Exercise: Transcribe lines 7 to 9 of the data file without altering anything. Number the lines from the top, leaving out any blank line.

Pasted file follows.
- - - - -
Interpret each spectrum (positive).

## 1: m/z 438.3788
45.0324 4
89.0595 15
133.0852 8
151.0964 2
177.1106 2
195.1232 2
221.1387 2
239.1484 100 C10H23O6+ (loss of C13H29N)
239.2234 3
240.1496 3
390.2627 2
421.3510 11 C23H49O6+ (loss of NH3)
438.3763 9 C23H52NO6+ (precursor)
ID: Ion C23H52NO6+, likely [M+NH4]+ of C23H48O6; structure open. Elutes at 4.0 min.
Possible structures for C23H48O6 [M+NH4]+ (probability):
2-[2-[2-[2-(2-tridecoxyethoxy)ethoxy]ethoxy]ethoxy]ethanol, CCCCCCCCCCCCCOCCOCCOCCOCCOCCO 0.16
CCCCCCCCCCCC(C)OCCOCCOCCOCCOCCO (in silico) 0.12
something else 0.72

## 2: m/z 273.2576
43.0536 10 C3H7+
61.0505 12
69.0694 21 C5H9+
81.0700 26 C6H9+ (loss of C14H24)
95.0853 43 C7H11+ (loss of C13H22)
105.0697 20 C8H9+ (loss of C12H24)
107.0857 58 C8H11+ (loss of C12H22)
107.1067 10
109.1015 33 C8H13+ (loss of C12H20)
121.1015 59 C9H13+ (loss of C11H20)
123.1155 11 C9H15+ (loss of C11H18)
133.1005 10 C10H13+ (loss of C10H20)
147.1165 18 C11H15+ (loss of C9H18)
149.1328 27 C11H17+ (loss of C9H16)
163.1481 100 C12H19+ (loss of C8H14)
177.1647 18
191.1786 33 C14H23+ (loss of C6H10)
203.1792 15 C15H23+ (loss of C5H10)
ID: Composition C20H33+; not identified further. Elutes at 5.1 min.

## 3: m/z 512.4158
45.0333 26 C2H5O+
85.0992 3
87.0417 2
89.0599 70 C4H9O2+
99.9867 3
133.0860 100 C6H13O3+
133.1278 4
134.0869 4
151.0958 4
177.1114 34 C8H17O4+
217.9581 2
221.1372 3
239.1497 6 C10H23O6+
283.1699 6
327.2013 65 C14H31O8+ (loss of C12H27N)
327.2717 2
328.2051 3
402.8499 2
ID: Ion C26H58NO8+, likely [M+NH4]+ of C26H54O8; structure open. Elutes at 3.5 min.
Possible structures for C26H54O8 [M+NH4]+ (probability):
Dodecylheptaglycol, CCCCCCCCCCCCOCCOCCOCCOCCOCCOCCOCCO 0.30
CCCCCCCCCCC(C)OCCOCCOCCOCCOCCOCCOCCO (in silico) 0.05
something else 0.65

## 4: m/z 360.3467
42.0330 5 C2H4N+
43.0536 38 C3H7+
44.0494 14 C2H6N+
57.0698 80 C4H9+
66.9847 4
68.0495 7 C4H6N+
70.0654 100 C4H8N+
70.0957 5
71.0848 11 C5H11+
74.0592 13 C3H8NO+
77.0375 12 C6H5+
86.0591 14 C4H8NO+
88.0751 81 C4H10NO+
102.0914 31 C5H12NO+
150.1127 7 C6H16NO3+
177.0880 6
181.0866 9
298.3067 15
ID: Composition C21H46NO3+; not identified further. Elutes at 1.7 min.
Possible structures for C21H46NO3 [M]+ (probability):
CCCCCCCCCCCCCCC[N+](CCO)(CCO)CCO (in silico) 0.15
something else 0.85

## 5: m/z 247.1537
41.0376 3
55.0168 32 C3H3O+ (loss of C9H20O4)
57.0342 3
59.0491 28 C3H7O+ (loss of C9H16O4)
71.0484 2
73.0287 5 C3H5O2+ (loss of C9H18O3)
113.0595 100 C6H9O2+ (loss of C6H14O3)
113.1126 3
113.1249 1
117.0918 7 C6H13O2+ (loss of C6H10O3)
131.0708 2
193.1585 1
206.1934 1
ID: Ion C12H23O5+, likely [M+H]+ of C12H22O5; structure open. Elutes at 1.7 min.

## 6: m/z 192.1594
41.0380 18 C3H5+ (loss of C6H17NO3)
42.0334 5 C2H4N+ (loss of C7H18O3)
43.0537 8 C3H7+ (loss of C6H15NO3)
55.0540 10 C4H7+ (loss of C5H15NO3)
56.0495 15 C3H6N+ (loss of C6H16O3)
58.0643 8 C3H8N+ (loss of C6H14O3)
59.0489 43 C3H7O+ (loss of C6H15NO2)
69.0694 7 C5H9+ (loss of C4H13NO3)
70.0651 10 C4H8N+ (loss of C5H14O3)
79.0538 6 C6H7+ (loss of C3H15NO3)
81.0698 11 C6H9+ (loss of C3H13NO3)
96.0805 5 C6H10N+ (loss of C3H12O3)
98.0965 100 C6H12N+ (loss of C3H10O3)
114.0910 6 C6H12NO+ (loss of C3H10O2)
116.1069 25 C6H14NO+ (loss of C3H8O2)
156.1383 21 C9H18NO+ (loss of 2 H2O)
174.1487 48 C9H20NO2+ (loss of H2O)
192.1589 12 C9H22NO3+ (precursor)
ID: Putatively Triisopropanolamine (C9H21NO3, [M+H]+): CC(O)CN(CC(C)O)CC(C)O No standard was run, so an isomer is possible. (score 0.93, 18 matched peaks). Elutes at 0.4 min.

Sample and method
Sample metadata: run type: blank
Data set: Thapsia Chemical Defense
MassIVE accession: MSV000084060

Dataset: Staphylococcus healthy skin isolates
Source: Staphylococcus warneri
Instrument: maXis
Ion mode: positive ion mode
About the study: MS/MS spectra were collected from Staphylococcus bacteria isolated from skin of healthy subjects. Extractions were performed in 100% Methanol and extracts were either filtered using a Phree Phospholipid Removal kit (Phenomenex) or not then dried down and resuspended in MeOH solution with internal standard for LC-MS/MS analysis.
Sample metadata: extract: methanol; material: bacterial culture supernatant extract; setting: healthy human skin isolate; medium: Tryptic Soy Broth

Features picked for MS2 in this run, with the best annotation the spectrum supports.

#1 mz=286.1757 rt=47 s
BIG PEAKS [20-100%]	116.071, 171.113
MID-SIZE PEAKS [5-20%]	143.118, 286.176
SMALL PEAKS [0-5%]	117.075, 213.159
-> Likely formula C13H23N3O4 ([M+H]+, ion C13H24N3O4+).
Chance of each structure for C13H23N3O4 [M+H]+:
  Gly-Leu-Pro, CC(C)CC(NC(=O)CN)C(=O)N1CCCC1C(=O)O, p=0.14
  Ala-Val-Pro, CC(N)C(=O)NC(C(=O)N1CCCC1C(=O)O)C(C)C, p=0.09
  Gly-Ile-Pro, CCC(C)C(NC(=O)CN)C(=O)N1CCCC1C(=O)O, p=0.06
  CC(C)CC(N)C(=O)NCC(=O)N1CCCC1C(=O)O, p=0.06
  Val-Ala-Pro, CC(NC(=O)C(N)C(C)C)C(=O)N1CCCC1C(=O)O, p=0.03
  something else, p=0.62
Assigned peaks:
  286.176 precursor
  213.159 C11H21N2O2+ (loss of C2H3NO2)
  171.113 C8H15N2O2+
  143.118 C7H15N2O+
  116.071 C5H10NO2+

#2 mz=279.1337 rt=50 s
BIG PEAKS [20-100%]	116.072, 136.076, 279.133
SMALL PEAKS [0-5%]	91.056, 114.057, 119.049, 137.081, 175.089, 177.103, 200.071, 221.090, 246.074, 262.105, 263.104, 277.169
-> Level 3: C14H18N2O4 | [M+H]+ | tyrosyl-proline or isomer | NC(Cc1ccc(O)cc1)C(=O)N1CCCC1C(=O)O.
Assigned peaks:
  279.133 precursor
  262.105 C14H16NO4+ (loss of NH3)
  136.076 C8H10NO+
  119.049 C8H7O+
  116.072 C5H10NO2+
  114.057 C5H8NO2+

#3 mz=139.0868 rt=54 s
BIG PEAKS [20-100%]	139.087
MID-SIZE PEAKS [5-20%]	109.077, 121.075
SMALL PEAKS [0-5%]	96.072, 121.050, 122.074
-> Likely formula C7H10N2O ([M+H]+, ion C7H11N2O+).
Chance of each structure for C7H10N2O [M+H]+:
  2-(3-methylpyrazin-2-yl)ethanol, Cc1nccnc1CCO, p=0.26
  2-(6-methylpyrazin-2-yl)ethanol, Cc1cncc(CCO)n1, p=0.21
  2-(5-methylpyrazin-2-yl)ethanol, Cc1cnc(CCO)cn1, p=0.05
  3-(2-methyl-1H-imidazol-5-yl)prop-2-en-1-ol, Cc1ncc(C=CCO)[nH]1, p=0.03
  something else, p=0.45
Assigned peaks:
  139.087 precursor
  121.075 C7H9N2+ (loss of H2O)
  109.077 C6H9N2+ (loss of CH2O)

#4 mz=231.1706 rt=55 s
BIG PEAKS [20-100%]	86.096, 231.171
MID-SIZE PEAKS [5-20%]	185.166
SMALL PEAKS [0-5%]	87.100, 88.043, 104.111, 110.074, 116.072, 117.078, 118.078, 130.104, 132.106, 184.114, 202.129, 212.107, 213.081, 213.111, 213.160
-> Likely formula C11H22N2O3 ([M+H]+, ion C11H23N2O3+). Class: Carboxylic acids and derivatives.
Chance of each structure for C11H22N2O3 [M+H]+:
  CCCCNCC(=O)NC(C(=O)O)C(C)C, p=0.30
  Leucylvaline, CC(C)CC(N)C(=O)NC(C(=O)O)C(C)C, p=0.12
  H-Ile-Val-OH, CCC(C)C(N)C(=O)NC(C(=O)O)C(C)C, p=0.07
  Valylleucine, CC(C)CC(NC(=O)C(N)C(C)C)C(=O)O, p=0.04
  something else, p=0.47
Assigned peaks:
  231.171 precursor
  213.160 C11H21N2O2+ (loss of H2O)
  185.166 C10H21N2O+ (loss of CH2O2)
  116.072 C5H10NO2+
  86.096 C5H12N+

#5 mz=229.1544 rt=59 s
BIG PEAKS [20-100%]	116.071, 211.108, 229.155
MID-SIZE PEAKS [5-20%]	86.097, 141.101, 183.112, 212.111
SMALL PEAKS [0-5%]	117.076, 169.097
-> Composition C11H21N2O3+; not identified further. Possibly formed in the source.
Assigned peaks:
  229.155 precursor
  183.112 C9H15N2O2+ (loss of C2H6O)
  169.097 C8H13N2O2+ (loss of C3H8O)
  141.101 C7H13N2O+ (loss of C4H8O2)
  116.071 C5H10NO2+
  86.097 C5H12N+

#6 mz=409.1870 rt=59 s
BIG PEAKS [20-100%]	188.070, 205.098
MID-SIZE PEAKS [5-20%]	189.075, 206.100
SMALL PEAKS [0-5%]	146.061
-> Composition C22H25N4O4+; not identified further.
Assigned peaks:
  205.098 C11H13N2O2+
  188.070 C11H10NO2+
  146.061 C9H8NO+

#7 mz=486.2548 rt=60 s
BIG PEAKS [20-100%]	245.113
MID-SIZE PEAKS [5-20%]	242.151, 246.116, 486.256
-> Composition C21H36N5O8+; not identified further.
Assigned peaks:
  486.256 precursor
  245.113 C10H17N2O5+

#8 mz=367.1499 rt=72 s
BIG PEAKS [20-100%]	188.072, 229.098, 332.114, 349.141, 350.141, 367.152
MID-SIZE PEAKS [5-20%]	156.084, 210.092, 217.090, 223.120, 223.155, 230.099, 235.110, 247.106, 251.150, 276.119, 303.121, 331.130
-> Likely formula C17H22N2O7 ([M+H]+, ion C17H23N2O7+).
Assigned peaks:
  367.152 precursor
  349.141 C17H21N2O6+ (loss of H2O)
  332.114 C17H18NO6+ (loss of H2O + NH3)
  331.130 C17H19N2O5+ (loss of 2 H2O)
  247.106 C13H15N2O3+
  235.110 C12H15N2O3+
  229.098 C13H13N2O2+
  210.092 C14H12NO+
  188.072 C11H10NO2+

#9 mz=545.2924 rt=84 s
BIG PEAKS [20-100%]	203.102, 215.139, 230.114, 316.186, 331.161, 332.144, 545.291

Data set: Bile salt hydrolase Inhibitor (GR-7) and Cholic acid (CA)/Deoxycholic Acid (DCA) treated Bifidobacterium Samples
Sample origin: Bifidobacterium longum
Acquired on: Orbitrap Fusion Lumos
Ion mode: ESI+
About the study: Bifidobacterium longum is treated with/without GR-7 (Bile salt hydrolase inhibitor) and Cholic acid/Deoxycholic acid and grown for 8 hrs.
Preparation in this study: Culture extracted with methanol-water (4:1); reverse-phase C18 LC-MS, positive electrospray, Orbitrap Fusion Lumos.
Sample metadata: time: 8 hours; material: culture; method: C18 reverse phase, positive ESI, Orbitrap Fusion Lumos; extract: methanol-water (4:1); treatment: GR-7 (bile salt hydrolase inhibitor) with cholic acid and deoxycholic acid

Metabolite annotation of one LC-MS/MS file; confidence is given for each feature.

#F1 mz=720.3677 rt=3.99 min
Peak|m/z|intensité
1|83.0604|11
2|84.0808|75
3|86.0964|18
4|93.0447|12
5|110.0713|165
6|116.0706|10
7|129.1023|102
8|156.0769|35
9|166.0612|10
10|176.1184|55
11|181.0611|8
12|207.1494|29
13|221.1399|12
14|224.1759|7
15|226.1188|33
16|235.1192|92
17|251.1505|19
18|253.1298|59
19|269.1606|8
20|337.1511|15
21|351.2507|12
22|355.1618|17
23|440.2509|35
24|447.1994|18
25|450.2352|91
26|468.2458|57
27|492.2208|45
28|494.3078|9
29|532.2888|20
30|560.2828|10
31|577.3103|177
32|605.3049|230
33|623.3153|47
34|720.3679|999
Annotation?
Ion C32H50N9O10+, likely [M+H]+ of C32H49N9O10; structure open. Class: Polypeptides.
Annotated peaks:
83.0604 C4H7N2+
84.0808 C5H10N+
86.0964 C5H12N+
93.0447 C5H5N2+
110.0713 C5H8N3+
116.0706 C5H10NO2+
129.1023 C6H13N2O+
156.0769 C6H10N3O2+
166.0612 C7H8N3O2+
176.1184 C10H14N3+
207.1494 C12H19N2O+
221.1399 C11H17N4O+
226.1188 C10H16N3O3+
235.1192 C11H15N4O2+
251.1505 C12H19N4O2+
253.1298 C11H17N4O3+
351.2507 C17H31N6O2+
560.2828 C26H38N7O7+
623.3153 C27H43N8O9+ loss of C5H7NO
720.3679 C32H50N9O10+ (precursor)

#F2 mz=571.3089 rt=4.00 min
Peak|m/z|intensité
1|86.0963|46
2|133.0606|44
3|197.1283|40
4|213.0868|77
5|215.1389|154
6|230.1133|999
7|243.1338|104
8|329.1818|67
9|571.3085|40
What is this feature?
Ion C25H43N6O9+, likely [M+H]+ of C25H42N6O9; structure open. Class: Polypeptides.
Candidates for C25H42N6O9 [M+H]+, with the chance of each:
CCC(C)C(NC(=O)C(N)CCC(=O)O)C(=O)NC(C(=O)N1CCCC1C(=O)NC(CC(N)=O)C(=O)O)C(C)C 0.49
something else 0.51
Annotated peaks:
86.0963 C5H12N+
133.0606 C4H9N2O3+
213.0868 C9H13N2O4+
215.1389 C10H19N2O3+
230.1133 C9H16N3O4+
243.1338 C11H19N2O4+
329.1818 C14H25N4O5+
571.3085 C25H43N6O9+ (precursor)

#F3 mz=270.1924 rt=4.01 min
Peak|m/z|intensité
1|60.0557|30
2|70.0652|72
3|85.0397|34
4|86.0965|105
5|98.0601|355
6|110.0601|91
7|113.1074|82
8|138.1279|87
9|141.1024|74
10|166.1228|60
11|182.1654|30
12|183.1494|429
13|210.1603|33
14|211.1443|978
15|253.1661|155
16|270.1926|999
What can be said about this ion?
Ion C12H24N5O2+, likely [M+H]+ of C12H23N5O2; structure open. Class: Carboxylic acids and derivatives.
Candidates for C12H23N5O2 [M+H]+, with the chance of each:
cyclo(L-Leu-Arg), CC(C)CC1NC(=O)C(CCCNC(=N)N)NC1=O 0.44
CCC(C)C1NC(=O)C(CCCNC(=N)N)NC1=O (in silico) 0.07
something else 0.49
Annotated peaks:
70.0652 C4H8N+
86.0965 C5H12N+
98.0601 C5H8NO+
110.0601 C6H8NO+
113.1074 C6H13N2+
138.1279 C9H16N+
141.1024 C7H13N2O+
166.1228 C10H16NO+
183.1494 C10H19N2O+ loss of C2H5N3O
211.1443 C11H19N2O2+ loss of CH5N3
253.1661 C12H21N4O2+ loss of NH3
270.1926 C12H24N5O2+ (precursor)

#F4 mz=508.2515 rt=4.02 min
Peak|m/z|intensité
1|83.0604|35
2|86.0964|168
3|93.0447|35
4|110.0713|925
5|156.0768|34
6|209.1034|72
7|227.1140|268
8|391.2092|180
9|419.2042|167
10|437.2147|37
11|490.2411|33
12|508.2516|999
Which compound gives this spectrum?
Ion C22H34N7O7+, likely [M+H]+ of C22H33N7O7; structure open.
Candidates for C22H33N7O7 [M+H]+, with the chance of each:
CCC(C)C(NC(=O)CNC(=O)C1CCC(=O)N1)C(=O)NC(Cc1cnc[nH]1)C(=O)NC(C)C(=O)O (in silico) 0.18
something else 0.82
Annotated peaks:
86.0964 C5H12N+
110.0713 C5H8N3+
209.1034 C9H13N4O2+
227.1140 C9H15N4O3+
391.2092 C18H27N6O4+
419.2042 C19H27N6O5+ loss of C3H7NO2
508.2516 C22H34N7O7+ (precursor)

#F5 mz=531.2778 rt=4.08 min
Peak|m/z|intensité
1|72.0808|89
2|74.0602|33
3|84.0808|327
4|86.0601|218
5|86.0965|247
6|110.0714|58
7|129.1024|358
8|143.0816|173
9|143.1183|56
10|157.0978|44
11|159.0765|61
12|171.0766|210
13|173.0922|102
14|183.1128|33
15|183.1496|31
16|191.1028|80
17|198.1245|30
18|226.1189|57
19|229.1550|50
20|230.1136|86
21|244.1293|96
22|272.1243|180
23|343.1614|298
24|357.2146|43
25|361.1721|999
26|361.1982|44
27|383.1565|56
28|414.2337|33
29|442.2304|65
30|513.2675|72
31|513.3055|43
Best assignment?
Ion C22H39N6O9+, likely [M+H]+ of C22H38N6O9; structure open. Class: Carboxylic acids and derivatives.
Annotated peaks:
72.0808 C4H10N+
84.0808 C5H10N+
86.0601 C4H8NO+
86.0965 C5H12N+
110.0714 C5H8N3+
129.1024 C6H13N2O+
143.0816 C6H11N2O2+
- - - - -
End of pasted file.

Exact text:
177.1106 2
195.1232 2
221.1387 2